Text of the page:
An Irish MEP has blasted the Brexit Secretary's and International Trade Secretary's ambition to secure quick trade deals after Britain leaves the European Union as a "fantasy."

Mairead McGuinness MEP, who is also Vice President of the European Parliament, contradicted claims from David Davis and Liam Fox that nations were interested in forging post-Brexit trade agreements with Britain because it would no longer be part of a massive trading bloc like the EU.

She said that after having discussions with ambassadors from countries like Australia, it is clear that they are more interested in negotiating a trade agreement with the EU first.

The Irish MEP said it is a fantasy if the UK can form trade deals with some of the globe's biggest nations in a short period of time.

The European Parliament's Vice President said that she wants the trading bloc to maintain a favourable trading relationship with the EU post-Brexit, but she said this will not be achieved at any cost.

Only a temporary trade arrangement

The news comes as Mr. Davis confirmed yesterday that he intends to negotiate a temporary customs unions with the EU after the UK formally leaves the trading bloc. The Brexit Secretary said it will only be a temporary trade arrangement that will enable business to continue as usual while a final trade deal between both sides has been finalised.

He said that a transitional deal is in the UK's and the trading bloc's best interests, but the maximum amount of time it would be allowed to endure would be until the 2022 General Election. Mr. Davis said there was still a great deal of work to be done before Britain can finally leave the EU and that a transitional deal would provide more space to complete it all.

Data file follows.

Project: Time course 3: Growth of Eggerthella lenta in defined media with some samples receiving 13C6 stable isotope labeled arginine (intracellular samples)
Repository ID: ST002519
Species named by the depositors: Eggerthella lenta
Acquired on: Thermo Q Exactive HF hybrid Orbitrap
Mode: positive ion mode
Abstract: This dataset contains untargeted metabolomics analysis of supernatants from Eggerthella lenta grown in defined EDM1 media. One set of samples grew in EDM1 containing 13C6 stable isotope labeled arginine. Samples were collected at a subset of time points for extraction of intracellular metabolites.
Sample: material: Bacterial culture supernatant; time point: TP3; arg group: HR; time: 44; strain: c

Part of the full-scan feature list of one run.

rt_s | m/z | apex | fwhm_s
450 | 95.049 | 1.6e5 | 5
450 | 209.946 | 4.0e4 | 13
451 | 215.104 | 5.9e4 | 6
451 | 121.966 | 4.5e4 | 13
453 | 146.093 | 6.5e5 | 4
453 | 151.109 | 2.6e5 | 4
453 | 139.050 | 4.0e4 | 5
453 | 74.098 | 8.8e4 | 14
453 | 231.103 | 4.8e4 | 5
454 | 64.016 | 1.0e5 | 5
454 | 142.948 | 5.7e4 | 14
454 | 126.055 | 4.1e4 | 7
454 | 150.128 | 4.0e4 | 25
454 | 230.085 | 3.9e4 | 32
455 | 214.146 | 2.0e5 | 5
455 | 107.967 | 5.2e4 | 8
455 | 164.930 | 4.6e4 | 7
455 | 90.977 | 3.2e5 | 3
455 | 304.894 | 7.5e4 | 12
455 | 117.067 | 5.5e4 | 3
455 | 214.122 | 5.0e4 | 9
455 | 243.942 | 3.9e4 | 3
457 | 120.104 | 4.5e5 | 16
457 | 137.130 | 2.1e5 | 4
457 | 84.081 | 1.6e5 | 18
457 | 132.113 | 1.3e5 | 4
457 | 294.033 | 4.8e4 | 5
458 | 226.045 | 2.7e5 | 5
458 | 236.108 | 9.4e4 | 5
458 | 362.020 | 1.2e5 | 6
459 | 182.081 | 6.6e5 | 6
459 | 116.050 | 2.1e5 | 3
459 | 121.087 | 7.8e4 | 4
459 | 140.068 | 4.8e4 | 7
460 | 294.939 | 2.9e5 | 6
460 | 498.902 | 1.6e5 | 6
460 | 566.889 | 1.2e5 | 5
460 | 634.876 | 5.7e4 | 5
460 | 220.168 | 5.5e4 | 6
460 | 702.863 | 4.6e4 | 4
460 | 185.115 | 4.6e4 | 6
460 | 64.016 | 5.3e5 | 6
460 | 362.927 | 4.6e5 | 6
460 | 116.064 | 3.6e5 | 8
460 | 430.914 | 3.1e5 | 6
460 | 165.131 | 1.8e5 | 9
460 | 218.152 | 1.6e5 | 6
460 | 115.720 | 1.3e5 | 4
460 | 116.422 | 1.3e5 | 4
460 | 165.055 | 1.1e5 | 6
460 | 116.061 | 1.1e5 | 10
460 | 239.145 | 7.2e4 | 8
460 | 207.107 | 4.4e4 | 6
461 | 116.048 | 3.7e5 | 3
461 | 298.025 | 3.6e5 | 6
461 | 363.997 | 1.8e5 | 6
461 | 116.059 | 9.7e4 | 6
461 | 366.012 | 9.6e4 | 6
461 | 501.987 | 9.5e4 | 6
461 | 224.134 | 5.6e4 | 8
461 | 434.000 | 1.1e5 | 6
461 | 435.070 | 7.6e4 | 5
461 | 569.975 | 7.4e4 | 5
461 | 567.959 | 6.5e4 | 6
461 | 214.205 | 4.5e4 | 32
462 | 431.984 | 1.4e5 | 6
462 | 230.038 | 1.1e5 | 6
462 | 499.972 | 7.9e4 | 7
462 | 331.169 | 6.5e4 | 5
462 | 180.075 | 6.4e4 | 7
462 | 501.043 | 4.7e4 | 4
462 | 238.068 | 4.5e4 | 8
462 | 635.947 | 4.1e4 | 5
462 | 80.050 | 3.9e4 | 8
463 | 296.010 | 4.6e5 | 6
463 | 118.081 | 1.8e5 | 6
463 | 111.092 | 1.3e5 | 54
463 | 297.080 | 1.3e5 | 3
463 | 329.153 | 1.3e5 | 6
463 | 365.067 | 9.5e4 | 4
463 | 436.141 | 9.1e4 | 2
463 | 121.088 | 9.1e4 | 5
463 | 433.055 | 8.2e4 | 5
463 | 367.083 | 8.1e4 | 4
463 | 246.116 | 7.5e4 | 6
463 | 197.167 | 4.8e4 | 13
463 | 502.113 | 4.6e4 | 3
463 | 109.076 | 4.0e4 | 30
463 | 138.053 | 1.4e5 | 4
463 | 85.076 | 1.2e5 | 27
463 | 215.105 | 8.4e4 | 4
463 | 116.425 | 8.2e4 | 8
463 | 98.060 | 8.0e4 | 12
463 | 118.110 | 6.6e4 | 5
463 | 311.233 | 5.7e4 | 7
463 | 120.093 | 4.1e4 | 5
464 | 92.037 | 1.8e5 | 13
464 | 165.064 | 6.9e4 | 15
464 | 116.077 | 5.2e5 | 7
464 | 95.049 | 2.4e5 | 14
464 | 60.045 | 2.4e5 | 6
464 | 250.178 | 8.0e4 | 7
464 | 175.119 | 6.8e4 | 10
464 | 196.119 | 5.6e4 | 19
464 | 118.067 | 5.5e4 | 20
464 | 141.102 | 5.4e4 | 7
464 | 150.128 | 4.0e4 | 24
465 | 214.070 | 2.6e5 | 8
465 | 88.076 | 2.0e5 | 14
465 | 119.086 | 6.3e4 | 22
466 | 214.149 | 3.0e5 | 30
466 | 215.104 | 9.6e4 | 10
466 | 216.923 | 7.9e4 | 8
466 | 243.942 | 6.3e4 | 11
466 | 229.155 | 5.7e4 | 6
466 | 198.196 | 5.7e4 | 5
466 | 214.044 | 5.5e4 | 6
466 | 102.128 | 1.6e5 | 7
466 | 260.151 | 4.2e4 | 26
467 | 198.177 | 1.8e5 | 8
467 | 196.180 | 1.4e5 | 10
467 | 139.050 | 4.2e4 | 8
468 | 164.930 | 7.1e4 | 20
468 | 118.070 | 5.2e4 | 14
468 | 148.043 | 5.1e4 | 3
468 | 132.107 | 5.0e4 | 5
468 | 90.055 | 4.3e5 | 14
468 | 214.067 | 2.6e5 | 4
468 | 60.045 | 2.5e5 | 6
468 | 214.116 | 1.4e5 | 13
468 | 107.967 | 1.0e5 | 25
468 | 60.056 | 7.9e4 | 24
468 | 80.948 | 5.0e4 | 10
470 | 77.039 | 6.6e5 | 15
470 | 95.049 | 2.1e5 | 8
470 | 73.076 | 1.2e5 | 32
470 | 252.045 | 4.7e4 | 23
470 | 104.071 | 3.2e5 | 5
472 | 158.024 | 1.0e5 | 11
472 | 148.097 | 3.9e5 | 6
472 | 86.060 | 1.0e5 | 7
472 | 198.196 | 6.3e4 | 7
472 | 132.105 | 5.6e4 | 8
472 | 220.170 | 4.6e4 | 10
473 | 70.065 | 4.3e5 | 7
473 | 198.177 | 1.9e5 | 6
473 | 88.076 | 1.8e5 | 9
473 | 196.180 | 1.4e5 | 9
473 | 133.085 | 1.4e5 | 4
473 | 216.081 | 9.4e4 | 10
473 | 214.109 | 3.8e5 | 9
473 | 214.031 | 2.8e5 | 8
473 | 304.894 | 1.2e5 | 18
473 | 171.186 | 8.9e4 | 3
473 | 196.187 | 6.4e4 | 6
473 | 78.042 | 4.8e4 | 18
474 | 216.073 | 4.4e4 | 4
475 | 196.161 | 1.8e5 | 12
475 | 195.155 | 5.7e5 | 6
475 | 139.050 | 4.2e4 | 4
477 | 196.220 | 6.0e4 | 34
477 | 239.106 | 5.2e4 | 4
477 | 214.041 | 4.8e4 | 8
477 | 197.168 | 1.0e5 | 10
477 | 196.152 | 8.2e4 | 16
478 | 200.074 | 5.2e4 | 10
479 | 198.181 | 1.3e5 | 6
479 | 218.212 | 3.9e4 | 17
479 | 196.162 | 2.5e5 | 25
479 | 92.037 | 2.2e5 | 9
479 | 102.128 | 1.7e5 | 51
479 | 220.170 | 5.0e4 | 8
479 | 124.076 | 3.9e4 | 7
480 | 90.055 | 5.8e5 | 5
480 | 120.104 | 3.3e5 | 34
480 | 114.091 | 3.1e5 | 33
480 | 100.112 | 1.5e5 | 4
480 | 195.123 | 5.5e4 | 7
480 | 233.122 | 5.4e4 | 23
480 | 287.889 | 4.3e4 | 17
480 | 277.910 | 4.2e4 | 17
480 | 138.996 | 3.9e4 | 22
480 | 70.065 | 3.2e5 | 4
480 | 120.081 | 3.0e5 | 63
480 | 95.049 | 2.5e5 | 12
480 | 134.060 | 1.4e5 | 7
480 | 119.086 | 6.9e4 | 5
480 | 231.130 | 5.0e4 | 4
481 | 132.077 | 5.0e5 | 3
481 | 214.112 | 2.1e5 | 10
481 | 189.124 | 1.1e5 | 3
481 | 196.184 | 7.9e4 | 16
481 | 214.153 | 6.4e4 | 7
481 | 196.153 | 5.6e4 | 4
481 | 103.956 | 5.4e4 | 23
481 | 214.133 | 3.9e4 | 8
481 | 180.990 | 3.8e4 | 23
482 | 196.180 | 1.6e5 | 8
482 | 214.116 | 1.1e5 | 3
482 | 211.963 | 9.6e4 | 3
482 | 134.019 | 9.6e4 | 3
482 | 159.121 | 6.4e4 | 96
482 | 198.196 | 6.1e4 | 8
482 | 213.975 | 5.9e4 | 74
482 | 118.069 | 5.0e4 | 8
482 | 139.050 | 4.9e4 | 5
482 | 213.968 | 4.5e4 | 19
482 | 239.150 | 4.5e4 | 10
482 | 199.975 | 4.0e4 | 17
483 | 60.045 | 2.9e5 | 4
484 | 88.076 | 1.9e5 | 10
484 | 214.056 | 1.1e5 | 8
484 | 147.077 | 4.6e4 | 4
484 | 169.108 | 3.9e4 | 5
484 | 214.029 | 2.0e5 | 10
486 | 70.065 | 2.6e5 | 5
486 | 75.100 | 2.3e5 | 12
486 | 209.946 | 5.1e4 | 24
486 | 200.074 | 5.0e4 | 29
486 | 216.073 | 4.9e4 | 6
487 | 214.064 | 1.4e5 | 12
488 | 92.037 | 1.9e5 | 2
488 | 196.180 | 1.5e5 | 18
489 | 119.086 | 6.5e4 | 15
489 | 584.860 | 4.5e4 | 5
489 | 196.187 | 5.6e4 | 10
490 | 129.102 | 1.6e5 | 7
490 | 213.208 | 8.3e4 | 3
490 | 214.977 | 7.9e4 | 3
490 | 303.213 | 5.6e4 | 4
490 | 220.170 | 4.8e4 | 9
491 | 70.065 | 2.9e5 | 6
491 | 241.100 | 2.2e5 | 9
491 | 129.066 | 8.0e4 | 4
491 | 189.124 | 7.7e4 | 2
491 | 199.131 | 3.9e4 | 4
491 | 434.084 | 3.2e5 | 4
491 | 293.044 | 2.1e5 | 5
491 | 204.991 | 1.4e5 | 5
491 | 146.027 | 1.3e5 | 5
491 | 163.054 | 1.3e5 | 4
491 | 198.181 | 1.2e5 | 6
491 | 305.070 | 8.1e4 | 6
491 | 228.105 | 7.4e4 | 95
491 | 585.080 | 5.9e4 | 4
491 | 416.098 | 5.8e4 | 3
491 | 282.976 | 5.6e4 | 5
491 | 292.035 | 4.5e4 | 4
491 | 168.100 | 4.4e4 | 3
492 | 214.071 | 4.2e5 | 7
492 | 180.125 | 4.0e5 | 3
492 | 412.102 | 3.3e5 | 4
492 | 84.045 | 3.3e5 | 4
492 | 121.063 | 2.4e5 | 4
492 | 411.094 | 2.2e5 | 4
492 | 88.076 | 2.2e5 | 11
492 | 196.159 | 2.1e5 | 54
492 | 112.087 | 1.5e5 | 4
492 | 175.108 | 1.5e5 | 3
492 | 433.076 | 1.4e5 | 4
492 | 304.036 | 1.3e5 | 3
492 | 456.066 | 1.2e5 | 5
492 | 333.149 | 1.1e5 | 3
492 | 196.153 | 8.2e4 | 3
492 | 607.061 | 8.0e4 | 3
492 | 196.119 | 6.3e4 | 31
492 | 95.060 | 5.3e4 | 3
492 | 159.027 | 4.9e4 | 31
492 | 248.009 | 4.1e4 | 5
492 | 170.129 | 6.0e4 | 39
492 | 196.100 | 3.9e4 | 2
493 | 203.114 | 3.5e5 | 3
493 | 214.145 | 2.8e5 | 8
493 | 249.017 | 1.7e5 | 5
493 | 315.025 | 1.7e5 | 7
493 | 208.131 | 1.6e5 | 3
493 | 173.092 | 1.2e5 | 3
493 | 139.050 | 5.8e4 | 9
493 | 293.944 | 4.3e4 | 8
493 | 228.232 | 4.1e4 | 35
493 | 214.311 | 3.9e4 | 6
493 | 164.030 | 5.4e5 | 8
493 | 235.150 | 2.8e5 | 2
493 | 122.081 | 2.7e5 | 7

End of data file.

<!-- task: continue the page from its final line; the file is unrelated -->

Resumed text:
Britain will withdraw from the Customs Union

The Department for Exiting the EU produced a comprehensive plan for the UK's future relationship with Brussels. The paper will formally outline the transitional agreement and provides two options to withdraw Britain from the trading bloc's Customs Union completely.

The first choice would allow the Government to organise a new customs border with the EU to reduce trade barriers.

The second would provide a new customs partnership which would remove a customs border.

But the paper has already been criticised by EU negotiators. A spokesman for the European Commission acknowledged the Government's request for an implementation period and said they will discuss this proposal when sufficient progress has been made on the terms of Britain's withdrawal from Brussels.

The EU's Chief Negotiator, Michel Barnier, said it is not possible for the UK to trade with Brussels if it cancels its membership of the Customs Union and the Single Market. The European Parliament's lead coordinator on Brexit, Guy Verhofstadt, said the Government's proposals are pure fantasy. According to the lead negotiator, they must agree with them on citizens' rights, the divorce bill and Ireland first.

A cliff-edge for businesses and individuals

Mr. Davis said these plans are necessary to avoid a cliff-edge for businesses and individuals. He said companies require an interim period to adapt to new trading rules being implemented as Britain prepares to quit the trading bloc.

Nicola Sturgeon, Scotland's First Minister, wrote on Twitter that the Government returned to its "have its cake and eat it" approach to Brexit. She said the UK should remain a member of the Single Market and the Customs Union if it wants to avoid disruptions to trade.

The Confederation of Business Interests welcomed this measure as a progressive step forward in the face of difficulties Whitehall officials are finding themselves in, trying to balance the need for sensible customs arrangements and freedom to form new trade deals.

The Brexit Secretary defended the Government's lack of clarity over its negotiations with the EU. He said that he understands it is difficult to read what they intend to do, but discussions require constructive ambiguity.